A challenging look at twenty years of feminist film theory
A Fine Romance
Five Ages of Film Feminism
paper EAN: 978-1-56639-401-7 (ISBN: 1-56639-401-5)
"...Mellencamp...has undertaken to address the issues, and that she has done so with great thoroughness, soul searching, wit, and intelligence, will surely position this book as a must-read for film theorists and many other feminists and feminist-influenced scholars and critics."
"Feminist film theory will soon be a quarter of a century old. It has known the euphoria of the 1970s, experienced the contradictions of the 1980s, and glimpsed the reversals and political gains, which include women of color, of the 1990s." But, Patricia Mellencamp asks, what is the next move?
In this challenging look at twenty years of feminist film theory, Mellencamp elaborates on its rich history, drawing on her personal academic life, and offering inventive readings of a remarkable variety of films: recent Hollywood releases like Forest Gump, Pulp Fiction, Thelma and Louise, Basic Instinct, and Silence of the Lambs, and features and independent films made by women, such as The Piano, Angie, Orlando, Bedevil, Daughters of the Dust, Privilege, and Forbidden Love.
With a clever sense of irony and wit, Mellencamp poses a question from which her analysis takes off: What did Rapunzel, Cinderella and Snow White forget to tell Thelma and Louise? According to Mellencamp, they forgot what comes after "the end," after the wedding to the prince. So many women's stories, often by choice, stop after the prince whisks the princess away to live happily ever after. This book asks, what does "happily" mean for women? And what does "ever after" cost women?
This creative call to shift film feminism's infamous "gaze" from sex and bodies to money and work ascertains where film feminism has been and what it needs to progress. Rather than recycling and regaining the same ground, Mellencamp urges film feminism to explore and claim new territory.
Excerpt available at www.temple.edu/tempress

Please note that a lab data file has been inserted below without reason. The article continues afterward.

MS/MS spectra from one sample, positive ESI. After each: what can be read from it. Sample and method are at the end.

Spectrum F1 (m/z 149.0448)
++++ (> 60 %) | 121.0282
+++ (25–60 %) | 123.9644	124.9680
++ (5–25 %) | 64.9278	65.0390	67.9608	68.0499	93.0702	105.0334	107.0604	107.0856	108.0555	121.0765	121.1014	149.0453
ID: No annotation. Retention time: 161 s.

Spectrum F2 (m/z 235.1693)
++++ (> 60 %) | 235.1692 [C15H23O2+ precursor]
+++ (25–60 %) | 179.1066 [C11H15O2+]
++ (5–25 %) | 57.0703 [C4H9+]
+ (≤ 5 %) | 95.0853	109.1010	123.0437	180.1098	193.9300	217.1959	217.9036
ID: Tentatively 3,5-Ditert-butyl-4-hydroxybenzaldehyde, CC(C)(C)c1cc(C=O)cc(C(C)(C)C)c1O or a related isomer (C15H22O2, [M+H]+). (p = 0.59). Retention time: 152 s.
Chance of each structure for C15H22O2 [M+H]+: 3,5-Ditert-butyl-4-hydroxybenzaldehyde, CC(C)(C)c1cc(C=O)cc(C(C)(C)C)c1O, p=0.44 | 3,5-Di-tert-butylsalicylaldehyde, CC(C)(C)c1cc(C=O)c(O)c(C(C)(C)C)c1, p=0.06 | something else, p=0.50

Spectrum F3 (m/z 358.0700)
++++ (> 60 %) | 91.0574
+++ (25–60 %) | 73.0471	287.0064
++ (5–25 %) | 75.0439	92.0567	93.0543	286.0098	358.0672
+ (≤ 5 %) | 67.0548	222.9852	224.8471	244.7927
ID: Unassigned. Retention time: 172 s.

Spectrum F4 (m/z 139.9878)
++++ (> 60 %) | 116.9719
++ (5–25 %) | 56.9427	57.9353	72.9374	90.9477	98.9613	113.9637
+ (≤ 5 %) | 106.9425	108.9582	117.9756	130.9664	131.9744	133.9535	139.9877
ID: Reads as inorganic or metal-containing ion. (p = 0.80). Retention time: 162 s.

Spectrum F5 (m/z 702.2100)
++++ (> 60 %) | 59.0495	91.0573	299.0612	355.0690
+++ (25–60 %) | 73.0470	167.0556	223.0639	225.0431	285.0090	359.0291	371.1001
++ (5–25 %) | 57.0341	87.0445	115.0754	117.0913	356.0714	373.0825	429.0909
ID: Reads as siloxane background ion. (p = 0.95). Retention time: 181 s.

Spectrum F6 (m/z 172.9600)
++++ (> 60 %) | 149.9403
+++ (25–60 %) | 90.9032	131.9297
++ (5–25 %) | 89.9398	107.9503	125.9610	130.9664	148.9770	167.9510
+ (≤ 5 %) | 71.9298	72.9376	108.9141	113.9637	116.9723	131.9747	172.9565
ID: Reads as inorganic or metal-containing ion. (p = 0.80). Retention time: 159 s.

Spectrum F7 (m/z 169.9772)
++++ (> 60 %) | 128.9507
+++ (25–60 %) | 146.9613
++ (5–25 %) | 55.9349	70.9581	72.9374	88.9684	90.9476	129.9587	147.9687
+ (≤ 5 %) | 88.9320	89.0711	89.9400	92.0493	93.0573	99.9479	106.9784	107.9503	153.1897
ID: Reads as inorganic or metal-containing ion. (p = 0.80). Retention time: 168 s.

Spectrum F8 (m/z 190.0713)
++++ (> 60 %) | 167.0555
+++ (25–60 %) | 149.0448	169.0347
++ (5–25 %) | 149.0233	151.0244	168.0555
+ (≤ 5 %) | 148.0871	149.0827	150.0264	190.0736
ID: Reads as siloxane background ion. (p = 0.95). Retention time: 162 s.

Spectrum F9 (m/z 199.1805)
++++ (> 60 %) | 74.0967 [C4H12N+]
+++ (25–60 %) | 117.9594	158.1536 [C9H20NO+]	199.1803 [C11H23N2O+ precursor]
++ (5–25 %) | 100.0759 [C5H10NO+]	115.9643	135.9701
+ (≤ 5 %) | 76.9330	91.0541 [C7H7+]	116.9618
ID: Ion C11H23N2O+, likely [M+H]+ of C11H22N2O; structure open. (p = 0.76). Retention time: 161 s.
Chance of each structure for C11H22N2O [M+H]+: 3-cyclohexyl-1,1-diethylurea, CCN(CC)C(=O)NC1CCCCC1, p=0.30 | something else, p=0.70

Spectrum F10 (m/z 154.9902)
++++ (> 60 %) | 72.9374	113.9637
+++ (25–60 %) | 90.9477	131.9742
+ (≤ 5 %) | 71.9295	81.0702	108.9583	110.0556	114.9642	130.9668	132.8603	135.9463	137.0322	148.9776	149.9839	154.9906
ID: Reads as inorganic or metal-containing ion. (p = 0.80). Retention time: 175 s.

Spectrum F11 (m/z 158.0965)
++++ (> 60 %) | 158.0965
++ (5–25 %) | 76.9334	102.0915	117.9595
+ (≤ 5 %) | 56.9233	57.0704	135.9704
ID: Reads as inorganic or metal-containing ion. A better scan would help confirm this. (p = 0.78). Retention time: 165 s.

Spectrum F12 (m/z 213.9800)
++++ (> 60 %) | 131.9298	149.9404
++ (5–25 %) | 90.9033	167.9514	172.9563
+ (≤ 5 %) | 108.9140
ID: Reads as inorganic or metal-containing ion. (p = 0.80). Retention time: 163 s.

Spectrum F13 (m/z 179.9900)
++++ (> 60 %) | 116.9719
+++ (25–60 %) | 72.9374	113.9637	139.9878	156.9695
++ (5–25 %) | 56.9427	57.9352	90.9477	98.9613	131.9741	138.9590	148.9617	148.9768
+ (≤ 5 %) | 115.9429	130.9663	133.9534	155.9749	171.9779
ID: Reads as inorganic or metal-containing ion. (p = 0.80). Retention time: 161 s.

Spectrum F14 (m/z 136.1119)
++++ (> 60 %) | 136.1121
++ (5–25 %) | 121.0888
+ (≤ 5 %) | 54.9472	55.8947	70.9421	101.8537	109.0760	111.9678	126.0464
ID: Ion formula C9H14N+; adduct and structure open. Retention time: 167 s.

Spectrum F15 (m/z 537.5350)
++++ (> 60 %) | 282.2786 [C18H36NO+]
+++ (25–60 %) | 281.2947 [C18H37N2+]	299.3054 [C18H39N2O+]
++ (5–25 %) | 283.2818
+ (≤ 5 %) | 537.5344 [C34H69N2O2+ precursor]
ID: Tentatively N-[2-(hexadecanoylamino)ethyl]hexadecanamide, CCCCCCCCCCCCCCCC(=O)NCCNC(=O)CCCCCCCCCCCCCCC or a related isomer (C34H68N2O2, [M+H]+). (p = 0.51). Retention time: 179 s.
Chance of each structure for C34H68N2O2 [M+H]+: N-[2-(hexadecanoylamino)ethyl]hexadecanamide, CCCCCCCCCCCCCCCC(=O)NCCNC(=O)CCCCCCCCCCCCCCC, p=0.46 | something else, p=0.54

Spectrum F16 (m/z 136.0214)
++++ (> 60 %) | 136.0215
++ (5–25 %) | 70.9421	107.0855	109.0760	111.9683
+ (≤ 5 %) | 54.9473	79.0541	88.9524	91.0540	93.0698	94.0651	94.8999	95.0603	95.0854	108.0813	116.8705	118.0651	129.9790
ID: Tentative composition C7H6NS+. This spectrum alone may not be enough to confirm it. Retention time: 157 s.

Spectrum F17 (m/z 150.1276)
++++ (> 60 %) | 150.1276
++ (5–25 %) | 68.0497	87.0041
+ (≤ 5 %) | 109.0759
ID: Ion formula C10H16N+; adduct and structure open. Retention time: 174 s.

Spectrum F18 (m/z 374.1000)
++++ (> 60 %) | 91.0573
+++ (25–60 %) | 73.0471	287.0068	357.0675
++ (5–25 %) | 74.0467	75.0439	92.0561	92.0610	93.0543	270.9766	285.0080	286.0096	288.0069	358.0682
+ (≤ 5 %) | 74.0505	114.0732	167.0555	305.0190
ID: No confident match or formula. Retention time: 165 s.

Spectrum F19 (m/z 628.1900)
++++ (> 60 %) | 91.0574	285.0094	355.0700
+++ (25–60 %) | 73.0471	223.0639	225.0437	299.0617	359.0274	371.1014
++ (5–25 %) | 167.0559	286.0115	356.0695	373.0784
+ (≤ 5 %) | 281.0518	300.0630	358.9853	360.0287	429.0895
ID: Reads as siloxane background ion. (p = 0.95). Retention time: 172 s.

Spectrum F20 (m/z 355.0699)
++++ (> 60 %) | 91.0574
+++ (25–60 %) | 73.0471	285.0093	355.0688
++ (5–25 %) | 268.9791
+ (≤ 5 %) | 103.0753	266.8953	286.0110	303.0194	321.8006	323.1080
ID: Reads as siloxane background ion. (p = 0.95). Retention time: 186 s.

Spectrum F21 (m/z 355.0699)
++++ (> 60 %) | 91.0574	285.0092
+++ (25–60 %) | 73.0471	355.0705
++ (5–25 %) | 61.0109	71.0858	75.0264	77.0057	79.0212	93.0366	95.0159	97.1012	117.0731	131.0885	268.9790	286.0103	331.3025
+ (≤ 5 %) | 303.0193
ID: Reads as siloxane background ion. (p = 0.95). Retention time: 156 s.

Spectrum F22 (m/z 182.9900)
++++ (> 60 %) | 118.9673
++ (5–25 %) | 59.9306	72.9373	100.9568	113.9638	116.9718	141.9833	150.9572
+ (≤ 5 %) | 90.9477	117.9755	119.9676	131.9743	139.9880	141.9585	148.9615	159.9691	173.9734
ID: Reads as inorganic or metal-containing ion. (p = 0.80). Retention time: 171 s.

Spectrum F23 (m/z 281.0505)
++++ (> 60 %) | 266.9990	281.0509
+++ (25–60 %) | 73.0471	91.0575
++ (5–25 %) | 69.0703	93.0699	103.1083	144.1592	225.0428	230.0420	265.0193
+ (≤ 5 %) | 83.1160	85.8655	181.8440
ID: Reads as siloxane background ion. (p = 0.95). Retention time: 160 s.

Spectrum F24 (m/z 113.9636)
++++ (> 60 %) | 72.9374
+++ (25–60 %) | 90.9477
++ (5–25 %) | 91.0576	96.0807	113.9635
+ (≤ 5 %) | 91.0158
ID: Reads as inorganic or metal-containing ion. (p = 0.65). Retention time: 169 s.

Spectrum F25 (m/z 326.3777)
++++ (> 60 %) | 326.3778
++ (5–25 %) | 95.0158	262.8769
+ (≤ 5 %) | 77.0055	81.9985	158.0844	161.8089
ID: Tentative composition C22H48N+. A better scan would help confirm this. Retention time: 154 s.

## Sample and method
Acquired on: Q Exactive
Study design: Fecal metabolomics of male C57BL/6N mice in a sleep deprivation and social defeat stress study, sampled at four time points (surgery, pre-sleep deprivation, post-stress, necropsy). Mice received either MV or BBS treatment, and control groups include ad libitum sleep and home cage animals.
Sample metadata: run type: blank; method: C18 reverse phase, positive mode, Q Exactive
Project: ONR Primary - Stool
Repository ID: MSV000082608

"Bold, brilliant, radiantly funny and just sizzling with intelligence, A Fine Romance rewrites film history as an action adventure for women. Patricia Mellencamp is one of feminism's most audaciously creative thinkers."
Meaghan Morris, author of The Pirate's Fiancée: Feminism, Reading, Postmodernism
"This is a book of mega-energetic proportions by a brilliant cultural critic who engages the disabling fiction of romance through a double readingof films by women from all over the globe and of feminist film theory over the past two decades. A fine romance glitters with Mellencamp's legendary wit. It is also deeply serious and wide-ranging, addressing questions of work and money, age and friendship, obsession and addiction, history and the emotions."
Kathleen Woodward, Director, Center for Twentieth Century Studies, University of Wisconsin
To Begin with...
1. What Cinderella and Snow White Forgot to Tell Thelma and Louise
Age One: Intellectual Feminism
2. "A Fine Romance, with No Kisses": Discourse, Not Intercourse
3. "Sexual Economics": Gold Diggers of 1933
4. Romantic Delusions
5. Fatal Attractions and Obsessions
Age Two: Irascible Feminism
Age Three: Experimental Feminism
8. What I Really Want to Do Is Direct
Age Four: Empirical Feminism
9. Archival and Avant-Garde
10. Haunted History
Age Five: Economical Feminism
11. What Virginia Wolf Did Tell Sally Potter
Patricia Mellencamp is Professor of Film and Cultural Theory, Department of Art History, the University of Wisconsin at Milwaukee. She has published several books, including High Anxiety: Catastrophe, Scandal, Age and Indiscretions: Avant-garde Film, Video, and Feminism.
Culture and the Moving Image, edited by Robert Sklar.
The Culture and the Moving Image series, edited by Robert Sklar, seeks to publish innovative scholarship and criticism on cinema, television, and the culture of the moving image. The series will emphasize works that view these media in their broad cultural and social frameworks. Its themes will include a global perspective on the world-wide production of images; the links between film, television, and video art; a concern with issues of race, class, and gender; and an engagement with the growing convergence of history and theory in moving image studies.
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